It’s the age-old debate: Build technology or buy it. The answer comes down to the problem you’re looking to solve. Does a proven solution exist? Can it perform a single function or multiple functions? Will the vendor act as a partner to make the product better and help improve your processes?
There is no single solution that will solve for the entire real estate cycle across all asset classes. Through a combination of build and buy, you can quickly solve for problems that could impede growth, while spending valuable resources on the areas that will differentiate your organization in the marketplace.
Balance organizational culture with the change you’re making and the systems you’re introducing. Be nimble, mindful of the problem you’re solving, and demonstrate you’re making life better or easier.
Businesses won’t—and quite frankly, can’t—wait three years to solve a problem. The key to success is showing incremental wins that demonstrate forward momentum. That means not letting perfection get in the way of progress.
The critical nature of data governance
Greater emphasis is being placed on environmental, social, and governance (ESG) data. People, including fund investors, want to know everything that’s happening at the building operations level. As a result, many in the industry expect stringent regulations for data governance will be put in place. Having a structured plan and the tools to manage it is more important than ever.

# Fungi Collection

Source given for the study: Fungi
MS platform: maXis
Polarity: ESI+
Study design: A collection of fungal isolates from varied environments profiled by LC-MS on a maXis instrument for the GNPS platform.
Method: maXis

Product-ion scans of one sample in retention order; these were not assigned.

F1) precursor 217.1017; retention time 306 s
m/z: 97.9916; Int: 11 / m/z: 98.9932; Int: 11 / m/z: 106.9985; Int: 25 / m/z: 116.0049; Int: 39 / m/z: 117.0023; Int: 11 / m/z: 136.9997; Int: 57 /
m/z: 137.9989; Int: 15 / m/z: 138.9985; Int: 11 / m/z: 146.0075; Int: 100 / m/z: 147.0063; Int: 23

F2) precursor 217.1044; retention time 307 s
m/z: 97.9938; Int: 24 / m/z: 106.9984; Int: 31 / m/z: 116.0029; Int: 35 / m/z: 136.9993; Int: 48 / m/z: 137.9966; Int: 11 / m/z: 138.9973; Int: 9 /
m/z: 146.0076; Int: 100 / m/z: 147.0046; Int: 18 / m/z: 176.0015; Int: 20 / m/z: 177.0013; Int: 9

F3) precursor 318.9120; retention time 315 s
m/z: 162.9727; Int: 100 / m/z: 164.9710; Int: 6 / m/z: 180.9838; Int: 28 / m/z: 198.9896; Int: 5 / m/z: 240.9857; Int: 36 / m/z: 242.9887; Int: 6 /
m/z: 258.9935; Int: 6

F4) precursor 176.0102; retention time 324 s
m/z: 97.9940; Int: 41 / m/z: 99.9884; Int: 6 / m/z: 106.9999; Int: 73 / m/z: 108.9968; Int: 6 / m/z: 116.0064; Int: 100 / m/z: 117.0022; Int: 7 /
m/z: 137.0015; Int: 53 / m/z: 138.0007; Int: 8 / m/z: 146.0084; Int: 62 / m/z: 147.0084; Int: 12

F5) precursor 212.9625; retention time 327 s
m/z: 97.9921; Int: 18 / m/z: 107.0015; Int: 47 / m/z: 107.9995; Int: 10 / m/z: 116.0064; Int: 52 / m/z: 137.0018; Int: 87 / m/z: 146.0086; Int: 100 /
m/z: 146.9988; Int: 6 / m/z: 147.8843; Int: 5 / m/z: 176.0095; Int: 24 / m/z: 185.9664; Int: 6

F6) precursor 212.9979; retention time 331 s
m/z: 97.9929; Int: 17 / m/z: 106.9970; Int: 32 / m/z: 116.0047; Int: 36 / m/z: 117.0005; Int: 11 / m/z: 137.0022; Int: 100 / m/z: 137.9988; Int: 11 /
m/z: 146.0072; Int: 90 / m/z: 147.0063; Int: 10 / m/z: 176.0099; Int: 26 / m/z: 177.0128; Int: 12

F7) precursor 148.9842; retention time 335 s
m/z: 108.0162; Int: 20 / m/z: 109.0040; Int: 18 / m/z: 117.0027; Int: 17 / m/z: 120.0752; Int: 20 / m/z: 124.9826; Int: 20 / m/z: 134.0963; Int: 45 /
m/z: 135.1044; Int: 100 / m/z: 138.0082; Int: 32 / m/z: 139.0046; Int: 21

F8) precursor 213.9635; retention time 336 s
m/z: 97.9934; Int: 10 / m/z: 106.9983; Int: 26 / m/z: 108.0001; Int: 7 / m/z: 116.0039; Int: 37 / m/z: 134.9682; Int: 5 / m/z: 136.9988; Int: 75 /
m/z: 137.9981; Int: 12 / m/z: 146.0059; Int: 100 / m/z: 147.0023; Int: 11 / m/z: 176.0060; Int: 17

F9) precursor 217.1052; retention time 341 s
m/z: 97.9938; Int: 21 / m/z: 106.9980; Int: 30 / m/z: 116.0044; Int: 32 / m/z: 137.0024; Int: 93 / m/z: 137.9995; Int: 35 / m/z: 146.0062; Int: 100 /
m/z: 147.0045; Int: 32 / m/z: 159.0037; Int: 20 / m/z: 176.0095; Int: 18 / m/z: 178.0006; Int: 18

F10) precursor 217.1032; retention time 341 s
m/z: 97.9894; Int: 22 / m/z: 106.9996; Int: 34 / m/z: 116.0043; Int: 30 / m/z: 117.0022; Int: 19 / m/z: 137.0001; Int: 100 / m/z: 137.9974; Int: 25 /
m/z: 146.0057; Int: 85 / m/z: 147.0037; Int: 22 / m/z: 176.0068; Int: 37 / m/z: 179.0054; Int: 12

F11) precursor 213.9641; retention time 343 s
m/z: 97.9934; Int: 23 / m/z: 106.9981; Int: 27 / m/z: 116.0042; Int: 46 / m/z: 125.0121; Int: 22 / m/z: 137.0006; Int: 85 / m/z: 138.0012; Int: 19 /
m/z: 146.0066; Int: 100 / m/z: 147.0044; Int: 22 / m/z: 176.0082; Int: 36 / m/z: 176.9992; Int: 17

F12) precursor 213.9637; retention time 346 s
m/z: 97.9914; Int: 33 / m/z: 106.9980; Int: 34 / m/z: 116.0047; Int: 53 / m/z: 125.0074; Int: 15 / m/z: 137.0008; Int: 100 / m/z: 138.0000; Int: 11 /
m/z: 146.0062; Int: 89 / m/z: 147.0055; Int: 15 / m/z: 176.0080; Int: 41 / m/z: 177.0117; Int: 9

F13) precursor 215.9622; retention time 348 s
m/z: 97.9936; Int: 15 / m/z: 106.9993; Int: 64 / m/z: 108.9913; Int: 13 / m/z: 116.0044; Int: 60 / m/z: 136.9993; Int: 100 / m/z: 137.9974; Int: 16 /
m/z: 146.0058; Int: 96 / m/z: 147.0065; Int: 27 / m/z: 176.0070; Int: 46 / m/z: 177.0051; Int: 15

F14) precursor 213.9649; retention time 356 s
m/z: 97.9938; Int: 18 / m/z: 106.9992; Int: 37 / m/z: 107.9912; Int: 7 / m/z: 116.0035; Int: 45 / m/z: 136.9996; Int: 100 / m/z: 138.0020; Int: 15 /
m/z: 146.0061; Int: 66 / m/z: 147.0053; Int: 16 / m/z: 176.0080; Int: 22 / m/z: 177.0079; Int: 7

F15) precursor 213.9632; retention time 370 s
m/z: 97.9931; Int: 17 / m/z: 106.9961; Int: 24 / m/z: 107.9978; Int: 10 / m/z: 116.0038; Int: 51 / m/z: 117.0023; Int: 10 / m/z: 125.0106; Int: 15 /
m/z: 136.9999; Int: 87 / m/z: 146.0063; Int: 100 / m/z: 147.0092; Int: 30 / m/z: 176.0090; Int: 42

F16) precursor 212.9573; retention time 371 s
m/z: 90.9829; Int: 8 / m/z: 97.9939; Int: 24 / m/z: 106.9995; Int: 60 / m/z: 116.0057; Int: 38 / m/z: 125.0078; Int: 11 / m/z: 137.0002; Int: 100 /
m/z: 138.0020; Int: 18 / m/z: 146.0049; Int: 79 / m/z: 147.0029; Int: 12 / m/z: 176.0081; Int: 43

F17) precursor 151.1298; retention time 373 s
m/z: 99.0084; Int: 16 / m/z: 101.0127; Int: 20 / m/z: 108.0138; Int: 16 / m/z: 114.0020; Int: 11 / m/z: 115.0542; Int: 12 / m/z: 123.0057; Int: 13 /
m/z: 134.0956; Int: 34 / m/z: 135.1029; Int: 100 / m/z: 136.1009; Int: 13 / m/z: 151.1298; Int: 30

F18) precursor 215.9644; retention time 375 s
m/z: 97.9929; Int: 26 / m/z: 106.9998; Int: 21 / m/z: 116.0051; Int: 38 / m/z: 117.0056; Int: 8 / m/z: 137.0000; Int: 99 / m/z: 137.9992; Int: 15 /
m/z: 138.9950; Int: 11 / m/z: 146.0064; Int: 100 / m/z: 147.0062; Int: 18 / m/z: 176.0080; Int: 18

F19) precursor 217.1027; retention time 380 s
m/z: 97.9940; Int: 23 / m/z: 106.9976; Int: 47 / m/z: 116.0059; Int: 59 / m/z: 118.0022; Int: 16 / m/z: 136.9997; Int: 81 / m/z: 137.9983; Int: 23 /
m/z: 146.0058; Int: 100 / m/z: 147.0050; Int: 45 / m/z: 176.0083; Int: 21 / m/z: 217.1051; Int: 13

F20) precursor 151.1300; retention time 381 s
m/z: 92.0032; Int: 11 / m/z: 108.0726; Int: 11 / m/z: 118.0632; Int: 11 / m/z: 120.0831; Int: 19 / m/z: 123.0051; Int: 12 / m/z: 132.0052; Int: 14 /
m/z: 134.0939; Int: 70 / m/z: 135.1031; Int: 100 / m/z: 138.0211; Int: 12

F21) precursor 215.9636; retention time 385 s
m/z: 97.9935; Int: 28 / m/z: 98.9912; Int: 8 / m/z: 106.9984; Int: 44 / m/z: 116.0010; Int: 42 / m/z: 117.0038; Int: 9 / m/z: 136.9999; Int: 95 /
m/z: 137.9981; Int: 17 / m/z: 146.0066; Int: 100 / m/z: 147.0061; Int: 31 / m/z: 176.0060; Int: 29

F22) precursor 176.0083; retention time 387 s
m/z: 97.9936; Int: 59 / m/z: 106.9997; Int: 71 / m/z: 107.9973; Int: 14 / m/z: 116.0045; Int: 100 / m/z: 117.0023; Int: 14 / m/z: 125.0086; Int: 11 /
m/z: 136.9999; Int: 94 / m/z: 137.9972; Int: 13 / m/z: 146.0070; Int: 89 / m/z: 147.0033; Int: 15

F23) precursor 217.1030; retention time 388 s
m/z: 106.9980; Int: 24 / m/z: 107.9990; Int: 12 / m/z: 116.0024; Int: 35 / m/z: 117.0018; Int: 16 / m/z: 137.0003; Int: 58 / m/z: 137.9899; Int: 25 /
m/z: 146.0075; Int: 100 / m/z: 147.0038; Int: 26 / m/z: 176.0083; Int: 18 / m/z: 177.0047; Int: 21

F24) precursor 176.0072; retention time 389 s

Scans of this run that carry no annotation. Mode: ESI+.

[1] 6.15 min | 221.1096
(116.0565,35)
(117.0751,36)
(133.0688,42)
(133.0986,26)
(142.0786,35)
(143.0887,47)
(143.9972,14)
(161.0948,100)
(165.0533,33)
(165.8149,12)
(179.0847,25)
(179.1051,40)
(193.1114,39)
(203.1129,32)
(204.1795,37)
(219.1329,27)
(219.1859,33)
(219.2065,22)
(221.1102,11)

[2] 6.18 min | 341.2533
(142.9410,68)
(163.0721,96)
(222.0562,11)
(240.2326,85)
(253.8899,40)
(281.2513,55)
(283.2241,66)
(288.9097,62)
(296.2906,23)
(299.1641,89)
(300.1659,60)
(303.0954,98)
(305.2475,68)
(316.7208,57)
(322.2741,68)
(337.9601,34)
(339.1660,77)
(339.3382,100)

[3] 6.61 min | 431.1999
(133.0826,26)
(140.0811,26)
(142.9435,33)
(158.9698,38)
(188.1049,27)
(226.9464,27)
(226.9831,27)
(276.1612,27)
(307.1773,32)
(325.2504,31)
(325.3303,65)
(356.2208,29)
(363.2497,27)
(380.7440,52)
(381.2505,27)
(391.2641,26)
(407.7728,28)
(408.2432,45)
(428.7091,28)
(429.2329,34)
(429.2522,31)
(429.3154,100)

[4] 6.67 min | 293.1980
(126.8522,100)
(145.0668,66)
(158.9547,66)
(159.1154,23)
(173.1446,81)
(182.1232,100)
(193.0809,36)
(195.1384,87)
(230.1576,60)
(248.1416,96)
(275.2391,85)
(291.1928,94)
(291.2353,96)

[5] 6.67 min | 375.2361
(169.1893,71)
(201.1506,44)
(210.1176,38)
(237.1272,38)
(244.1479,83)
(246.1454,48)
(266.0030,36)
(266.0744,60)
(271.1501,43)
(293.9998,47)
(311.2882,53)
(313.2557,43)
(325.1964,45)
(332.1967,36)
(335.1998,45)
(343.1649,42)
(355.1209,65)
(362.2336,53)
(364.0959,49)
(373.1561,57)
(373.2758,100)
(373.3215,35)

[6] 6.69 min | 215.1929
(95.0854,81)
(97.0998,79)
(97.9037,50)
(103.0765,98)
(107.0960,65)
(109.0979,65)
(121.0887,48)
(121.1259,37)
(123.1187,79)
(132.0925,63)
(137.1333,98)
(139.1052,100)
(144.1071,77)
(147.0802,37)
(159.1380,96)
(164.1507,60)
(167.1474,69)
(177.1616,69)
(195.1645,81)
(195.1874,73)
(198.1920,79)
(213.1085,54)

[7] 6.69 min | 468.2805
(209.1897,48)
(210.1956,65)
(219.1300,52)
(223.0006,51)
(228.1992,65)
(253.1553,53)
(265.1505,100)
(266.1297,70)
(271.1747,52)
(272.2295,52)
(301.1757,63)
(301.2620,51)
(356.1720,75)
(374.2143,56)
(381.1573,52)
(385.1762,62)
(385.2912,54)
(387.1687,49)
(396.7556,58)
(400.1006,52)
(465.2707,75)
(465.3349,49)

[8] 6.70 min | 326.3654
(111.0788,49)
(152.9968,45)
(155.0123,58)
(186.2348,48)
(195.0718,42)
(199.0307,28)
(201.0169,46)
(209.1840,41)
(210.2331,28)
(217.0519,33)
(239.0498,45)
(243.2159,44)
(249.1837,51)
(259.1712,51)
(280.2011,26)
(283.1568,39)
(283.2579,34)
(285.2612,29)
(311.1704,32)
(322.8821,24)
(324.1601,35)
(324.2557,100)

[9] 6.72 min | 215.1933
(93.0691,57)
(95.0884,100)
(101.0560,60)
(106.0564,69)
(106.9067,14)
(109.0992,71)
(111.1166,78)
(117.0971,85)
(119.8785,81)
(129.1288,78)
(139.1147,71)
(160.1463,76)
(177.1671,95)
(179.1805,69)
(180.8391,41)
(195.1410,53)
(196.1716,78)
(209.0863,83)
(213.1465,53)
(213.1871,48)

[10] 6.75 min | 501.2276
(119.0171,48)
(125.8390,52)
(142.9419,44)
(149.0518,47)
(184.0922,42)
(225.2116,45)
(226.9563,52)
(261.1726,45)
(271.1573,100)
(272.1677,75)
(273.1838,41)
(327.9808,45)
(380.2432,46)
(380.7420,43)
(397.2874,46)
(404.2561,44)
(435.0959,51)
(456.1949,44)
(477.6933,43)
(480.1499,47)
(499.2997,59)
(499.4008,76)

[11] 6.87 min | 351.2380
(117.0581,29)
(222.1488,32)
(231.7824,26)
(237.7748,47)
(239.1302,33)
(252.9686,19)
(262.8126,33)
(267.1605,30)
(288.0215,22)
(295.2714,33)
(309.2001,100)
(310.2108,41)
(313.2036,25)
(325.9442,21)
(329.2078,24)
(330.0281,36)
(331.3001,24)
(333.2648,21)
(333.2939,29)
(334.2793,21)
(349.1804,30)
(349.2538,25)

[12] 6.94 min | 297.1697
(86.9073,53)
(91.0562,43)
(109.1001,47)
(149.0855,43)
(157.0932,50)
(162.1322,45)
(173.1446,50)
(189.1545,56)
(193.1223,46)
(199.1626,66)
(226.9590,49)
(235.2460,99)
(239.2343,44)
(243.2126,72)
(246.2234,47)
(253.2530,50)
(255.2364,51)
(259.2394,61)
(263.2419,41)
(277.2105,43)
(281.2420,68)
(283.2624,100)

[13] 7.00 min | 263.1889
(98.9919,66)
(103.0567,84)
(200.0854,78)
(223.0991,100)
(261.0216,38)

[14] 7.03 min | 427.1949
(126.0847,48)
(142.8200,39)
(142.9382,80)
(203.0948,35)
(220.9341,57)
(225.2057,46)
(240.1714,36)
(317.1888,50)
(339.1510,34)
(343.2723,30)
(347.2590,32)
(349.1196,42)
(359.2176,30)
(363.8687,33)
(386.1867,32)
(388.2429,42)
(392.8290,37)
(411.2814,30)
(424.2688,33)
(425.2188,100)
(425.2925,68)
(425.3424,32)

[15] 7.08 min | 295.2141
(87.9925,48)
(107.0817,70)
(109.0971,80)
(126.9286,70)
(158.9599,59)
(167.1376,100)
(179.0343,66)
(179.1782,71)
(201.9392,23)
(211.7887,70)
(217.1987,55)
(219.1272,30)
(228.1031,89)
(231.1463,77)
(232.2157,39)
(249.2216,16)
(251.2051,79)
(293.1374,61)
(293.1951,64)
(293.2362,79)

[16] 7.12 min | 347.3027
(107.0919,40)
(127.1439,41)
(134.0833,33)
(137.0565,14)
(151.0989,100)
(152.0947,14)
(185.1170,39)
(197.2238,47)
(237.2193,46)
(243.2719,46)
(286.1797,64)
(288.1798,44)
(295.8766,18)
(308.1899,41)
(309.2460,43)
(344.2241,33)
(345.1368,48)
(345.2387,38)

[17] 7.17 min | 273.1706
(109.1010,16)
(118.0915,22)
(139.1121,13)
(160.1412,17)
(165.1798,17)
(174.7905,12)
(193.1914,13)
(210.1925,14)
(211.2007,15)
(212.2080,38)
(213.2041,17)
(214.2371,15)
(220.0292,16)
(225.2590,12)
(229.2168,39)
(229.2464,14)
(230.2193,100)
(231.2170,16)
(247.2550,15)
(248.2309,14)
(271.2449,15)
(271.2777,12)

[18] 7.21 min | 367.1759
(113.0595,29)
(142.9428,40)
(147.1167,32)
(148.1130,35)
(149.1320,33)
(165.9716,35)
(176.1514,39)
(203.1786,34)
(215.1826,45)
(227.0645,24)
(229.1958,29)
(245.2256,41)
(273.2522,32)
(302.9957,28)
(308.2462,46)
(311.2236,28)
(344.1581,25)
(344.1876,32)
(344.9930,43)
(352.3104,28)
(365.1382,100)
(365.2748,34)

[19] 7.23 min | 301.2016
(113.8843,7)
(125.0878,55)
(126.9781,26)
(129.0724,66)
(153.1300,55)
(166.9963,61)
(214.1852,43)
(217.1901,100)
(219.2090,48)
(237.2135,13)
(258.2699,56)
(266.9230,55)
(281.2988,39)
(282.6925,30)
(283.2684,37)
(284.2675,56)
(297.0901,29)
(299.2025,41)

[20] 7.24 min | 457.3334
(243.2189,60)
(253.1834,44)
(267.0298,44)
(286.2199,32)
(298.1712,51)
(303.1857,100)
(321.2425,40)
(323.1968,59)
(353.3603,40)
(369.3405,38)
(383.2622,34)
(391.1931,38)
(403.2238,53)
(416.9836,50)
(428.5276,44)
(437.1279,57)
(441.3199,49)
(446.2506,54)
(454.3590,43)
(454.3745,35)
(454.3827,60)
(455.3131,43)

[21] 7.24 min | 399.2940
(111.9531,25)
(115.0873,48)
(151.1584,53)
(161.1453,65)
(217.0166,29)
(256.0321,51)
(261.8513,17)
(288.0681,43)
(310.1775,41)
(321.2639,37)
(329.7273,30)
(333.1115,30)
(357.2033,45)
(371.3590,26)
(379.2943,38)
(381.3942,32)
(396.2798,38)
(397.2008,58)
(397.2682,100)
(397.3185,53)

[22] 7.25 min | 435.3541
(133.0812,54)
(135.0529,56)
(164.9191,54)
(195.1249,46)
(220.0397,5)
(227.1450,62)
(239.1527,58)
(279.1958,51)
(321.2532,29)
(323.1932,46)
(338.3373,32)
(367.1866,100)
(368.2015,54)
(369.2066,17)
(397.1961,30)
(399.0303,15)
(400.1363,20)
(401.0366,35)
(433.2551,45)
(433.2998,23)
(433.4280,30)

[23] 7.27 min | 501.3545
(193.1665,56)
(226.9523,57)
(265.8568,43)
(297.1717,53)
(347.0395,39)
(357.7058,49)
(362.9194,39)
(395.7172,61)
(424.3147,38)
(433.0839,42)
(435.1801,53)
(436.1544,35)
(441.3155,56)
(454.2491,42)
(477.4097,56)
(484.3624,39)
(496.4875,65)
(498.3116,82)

Data governance is foundational, and it should be led by the business. To make a data initiative successful, it must be objective and prioritized by leadership. Executives need to push the initiative forward, but they often need to first see that they can get value from it.
A clear, consistent understanding of what the data represents eliminates confusion and fosters trust. Before making any data available, collaborate across the organization to determine what the business needs, what people are looking for, and what governance must be established. Engaging stakeholders in these discussions makes them invested in the outcome of the data and instills confidence that the information provided is relevant, timely, and accurate.
Creating a better investor experience
Reducing friction for stakeholders—investors, clients, tenant, and employees—moves the needle forward. It starts with improving experiences. For example, streamlining investor portals. Instead of offering a variety of portals that require maintenance and management, one central system should give investors access to the information they need and streamlines operations for internal stakeholders.
Providing better experiences in a more transparent, seamless way answers the mission that technology leaders are on today: Push the organization to do things better.
To address growing internal and external expectations for visibility and access to data, Juniper Square offers solutions that are shared, scalable, seamlessly connected to the business, and supported by expert service and robust security. Watch the on-demand webinar here to learn from technology innovation leaders at Hines, BentallGreenOak, and Lionpoint Group